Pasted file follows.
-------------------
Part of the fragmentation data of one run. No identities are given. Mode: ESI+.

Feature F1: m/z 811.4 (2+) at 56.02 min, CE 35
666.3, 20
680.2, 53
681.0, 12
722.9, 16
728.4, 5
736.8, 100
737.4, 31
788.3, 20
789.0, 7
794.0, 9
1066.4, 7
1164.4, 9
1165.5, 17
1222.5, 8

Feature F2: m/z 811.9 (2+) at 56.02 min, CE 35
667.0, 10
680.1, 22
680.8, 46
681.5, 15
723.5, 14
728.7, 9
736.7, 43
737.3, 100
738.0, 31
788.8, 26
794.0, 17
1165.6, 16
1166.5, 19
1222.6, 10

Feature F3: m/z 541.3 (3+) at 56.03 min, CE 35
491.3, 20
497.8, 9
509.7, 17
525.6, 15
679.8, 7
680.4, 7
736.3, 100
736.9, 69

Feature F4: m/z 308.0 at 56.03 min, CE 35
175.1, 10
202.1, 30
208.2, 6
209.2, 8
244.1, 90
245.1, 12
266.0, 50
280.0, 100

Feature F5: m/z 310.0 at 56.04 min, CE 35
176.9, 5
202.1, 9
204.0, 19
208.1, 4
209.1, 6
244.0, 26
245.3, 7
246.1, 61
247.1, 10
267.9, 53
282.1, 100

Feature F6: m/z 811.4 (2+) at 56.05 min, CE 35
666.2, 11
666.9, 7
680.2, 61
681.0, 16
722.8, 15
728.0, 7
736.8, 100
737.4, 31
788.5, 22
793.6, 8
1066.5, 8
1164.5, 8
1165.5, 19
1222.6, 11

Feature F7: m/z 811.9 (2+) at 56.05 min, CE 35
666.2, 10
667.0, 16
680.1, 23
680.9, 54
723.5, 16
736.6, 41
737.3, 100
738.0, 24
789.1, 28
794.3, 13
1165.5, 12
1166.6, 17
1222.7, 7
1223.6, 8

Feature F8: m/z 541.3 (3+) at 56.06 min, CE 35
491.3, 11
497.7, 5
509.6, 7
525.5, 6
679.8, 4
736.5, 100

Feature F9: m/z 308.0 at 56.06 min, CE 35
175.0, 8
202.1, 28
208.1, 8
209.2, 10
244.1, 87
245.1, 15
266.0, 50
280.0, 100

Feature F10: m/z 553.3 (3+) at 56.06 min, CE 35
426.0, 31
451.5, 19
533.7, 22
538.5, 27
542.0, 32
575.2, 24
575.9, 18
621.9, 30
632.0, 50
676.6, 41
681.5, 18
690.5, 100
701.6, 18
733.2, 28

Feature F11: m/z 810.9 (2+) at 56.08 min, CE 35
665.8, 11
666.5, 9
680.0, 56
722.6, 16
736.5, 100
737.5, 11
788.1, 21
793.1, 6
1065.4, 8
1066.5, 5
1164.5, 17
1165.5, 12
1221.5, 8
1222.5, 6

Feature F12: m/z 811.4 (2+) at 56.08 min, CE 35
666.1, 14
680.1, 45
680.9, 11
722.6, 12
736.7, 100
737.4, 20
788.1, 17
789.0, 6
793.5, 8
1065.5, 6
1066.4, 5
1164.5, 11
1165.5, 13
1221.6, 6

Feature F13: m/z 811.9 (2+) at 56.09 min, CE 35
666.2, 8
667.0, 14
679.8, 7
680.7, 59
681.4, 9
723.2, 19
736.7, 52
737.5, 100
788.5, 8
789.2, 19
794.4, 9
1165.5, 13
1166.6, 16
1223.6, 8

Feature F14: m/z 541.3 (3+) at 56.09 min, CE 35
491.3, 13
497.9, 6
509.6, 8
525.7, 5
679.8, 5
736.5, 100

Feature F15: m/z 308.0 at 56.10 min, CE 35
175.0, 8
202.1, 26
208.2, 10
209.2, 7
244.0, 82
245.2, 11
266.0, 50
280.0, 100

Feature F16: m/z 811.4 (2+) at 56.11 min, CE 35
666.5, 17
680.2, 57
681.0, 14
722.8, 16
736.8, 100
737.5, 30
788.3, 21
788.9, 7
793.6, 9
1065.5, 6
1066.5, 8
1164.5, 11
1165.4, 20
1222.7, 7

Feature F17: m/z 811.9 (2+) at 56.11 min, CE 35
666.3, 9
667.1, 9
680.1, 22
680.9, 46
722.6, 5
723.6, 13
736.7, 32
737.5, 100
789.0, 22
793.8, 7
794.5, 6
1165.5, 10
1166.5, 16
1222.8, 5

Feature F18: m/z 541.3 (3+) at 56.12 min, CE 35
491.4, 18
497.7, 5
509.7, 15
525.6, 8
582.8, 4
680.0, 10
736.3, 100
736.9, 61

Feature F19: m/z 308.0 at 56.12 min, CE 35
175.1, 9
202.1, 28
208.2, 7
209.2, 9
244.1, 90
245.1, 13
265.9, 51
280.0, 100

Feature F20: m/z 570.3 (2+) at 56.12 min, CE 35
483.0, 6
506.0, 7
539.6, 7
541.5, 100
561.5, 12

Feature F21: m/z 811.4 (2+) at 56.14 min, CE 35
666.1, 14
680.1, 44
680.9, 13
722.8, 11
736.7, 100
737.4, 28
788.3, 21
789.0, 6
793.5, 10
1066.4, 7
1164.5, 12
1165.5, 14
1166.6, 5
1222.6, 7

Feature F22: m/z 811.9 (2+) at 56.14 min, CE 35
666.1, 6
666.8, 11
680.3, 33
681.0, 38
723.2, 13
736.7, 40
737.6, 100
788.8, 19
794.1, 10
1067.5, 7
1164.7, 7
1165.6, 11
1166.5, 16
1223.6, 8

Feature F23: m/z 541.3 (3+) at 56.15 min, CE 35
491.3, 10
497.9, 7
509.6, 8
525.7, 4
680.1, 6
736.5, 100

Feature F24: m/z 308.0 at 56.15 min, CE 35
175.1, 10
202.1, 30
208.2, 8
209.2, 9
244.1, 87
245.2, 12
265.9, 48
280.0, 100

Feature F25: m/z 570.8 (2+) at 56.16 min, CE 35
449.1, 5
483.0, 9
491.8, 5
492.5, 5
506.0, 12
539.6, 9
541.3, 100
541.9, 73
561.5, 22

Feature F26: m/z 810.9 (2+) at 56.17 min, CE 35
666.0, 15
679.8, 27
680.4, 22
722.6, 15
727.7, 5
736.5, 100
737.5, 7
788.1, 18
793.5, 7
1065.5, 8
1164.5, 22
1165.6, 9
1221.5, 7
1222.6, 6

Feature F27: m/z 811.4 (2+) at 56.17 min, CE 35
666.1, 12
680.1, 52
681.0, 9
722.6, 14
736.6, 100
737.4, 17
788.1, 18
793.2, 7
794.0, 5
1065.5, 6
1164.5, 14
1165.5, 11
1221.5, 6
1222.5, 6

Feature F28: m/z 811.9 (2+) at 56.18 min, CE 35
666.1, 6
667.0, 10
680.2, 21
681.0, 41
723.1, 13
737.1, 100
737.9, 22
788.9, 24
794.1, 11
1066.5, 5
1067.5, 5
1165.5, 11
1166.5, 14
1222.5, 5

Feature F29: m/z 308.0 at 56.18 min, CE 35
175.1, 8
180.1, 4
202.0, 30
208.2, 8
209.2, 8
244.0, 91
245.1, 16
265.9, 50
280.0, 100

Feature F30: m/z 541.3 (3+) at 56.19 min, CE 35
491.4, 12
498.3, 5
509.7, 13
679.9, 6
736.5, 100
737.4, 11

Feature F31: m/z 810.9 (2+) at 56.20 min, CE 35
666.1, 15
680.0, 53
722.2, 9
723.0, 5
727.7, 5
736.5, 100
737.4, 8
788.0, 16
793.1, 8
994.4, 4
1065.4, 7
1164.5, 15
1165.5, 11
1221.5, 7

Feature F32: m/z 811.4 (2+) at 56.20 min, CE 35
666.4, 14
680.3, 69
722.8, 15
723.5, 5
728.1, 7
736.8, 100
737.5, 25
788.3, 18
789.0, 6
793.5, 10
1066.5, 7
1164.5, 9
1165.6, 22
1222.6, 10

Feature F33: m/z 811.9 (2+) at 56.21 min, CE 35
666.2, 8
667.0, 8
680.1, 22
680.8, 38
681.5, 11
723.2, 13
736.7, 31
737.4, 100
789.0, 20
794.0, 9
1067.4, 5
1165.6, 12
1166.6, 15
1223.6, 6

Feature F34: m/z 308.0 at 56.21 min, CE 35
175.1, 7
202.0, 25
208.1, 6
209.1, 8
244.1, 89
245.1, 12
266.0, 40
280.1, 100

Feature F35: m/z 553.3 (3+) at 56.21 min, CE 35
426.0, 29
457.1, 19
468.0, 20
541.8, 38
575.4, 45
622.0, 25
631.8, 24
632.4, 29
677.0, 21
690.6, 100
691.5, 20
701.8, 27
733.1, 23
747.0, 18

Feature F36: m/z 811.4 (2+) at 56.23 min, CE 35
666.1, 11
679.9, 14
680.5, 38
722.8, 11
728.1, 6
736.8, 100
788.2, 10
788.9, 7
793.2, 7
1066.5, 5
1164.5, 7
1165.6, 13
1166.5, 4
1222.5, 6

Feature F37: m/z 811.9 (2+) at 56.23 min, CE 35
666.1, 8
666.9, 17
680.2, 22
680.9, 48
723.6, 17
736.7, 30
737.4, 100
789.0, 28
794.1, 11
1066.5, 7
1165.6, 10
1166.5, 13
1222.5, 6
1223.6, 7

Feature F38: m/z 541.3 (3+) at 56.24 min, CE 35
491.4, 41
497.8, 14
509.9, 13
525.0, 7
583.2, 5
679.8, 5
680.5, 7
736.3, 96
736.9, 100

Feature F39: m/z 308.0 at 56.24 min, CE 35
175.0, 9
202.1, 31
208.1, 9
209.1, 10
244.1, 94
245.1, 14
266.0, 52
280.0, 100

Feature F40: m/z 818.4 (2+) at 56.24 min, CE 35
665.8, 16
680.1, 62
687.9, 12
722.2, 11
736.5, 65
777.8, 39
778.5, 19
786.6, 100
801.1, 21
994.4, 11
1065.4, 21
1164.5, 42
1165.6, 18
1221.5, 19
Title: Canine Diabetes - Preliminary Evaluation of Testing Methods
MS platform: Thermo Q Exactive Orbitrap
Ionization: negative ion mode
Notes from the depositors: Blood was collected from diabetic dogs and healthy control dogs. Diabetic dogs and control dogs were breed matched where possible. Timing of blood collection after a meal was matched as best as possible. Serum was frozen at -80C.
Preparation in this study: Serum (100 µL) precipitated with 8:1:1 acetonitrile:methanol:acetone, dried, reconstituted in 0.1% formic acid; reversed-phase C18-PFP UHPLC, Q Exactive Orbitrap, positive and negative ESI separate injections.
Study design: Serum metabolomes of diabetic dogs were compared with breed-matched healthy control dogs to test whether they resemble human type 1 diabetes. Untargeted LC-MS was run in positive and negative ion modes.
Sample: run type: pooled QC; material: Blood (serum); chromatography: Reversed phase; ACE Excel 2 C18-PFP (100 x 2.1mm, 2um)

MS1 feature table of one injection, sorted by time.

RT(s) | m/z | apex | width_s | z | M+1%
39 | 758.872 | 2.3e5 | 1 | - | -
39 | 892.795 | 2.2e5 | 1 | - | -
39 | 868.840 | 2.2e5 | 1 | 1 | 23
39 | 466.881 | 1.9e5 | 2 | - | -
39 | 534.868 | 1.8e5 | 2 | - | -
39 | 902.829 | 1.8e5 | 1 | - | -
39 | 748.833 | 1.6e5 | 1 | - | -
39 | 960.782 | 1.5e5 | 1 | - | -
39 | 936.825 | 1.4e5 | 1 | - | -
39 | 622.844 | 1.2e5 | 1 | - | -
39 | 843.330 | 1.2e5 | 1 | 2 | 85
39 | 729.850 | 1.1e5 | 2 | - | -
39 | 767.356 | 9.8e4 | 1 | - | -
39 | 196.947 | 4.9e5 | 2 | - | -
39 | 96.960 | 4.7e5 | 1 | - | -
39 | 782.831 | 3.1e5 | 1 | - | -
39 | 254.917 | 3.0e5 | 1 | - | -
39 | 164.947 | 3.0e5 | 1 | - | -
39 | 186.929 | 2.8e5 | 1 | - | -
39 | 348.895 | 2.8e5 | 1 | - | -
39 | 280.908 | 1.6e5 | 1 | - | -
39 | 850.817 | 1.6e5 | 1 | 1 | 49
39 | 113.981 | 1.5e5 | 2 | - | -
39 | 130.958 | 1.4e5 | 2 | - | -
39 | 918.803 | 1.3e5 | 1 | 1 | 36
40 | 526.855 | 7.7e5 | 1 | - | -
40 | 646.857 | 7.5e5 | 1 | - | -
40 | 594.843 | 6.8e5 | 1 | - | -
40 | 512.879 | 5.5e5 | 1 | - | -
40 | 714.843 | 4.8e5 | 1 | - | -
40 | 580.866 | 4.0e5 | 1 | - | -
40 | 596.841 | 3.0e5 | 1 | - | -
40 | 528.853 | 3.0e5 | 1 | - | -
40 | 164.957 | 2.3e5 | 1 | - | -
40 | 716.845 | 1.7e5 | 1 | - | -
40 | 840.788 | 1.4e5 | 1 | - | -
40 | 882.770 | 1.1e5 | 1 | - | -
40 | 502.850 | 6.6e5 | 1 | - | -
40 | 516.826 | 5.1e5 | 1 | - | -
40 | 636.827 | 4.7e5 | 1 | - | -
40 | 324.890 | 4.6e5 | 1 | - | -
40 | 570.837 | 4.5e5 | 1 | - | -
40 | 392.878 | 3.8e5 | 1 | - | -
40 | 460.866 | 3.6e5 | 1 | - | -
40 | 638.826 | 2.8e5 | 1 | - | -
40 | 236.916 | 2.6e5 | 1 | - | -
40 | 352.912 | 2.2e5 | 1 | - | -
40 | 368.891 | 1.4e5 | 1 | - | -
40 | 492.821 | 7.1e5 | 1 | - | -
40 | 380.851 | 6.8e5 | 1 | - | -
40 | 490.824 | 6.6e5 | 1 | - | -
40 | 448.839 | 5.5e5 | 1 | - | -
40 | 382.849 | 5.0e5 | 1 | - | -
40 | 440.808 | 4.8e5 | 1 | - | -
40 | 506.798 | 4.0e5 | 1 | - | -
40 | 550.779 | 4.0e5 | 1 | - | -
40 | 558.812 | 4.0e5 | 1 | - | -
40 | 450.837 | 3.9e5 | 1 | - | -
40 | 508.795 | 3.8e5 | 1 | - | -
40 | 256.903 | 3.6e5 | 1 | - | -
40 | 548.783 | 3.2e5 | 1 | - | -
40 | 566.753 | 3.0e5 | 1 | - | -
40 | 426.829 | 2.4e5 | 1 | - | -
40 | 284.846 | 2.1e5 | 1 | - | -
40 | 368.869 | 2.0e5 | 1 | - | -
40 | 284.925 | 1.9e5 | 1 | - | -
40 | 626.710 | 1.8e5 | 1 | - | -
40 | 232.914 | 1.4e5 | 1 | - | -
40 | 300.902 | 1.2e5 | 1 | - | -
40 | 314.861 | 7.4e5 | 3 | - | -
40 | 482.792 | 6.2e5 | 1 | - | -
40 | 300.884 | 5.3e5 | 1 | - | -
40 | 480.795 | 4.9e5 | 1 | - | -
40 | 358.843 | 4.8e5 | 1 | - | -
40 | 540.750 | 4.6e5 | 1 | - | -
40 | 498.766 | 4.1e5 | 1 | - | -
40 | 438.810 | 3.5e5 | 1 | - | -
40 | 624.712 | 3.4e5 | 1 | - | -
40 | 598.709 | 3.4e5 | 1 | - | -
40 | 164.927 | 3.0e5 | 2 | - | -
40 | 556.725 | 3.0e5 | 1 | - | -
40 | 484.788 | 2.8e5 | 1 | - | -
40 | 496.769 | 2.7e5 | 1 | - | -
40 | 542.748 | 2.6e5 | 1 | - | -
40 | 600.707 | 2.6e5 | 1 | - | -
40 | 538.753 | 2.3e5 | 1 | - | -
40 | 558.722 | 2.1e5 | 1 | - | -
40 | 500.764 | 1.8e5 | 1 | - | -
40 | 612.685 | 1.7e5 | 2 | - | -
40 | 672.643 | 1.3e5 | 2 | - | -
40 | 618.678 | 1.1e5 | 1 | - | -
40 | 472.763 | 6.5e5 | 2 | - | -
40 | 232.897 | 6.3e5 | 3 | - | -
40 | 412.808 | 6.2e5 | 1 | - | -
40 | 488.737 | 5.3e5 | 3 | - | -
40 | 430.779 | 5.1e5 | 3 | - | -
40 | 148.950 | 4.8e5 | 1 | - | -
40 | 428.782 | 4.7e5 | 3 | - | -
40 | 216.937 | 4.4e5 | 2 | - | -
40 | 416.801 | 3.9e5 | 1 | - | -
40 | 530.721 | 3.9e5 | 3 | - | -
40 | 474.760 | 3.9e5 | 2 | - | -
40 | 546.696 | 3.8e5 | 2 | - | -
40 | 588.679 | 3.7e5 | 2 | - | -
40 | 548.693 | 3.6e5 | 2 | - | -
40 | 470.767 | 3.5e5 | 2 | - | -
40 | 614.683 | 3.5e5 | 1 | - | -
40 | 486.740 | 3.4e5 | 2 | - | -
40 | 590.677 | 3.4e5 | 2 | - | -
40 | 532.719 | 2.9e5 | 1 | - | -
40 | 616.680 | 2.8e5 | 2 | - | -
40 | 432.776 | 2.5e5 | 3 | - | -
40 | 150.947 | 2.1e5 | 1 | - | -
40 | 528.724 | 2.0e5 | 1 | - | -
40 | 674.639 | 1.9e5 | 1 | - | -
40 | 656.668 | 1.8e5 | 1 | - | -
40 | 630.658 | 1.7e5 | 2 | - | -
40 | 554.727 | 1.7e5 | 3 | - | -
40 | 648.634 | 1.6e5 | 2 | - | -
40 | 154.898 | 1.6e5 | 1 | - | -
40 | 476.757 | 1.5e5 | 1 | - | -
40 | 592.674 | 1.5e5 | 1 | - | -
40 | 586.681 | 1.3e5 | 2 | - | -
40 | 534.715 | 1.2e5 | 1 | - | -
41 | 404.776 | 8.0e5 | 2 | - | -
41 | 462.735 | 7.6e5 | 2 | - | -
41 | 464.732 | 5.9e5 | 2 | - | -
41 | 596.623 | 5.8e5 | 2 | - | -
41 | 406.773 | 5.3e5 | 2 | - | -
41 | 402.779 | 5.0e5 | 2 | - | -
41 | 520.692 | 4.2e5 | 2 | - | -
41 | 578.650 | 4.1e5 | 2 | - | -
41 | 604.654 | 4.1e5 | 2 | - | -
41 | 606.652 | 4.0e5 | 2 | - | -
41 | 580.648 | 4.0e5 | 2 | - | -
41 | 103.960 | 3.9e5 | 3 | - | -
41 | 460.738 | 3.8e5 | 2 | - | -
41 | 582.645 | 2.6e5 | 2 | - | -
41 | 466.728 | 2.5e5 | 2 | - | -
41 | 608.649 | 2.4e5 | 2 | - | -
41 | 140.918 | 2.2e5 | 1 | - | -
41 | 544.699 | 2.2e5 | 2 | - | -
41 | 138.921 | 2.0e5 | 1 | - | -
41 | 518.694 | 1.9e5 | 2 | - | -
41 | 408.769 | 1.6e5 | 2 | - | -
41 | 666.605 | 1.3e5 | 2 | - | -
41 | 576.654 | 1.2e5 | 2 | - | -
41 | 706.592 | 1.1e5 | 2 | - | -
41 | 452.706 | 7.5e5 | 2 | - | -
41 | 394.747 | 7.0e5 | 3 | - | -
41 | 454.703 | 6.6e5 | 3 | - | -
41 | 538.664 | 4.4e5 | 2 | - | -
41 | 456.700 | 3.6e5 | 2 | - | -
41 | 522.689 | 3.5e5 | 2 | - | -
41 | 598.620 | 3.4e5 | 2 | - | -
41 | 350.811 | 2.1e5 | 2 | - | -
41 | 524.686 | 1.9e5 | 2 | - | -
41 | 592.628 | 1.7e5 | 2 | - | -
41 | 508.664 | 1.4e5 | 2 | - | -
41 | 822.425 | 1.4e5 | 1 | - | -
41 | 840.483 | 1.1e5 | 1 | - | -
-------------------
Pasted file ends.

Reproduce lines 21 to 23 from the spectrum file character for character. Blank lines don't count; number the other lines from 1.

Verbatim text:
681.5, 15
723.5, 14
728.7, 9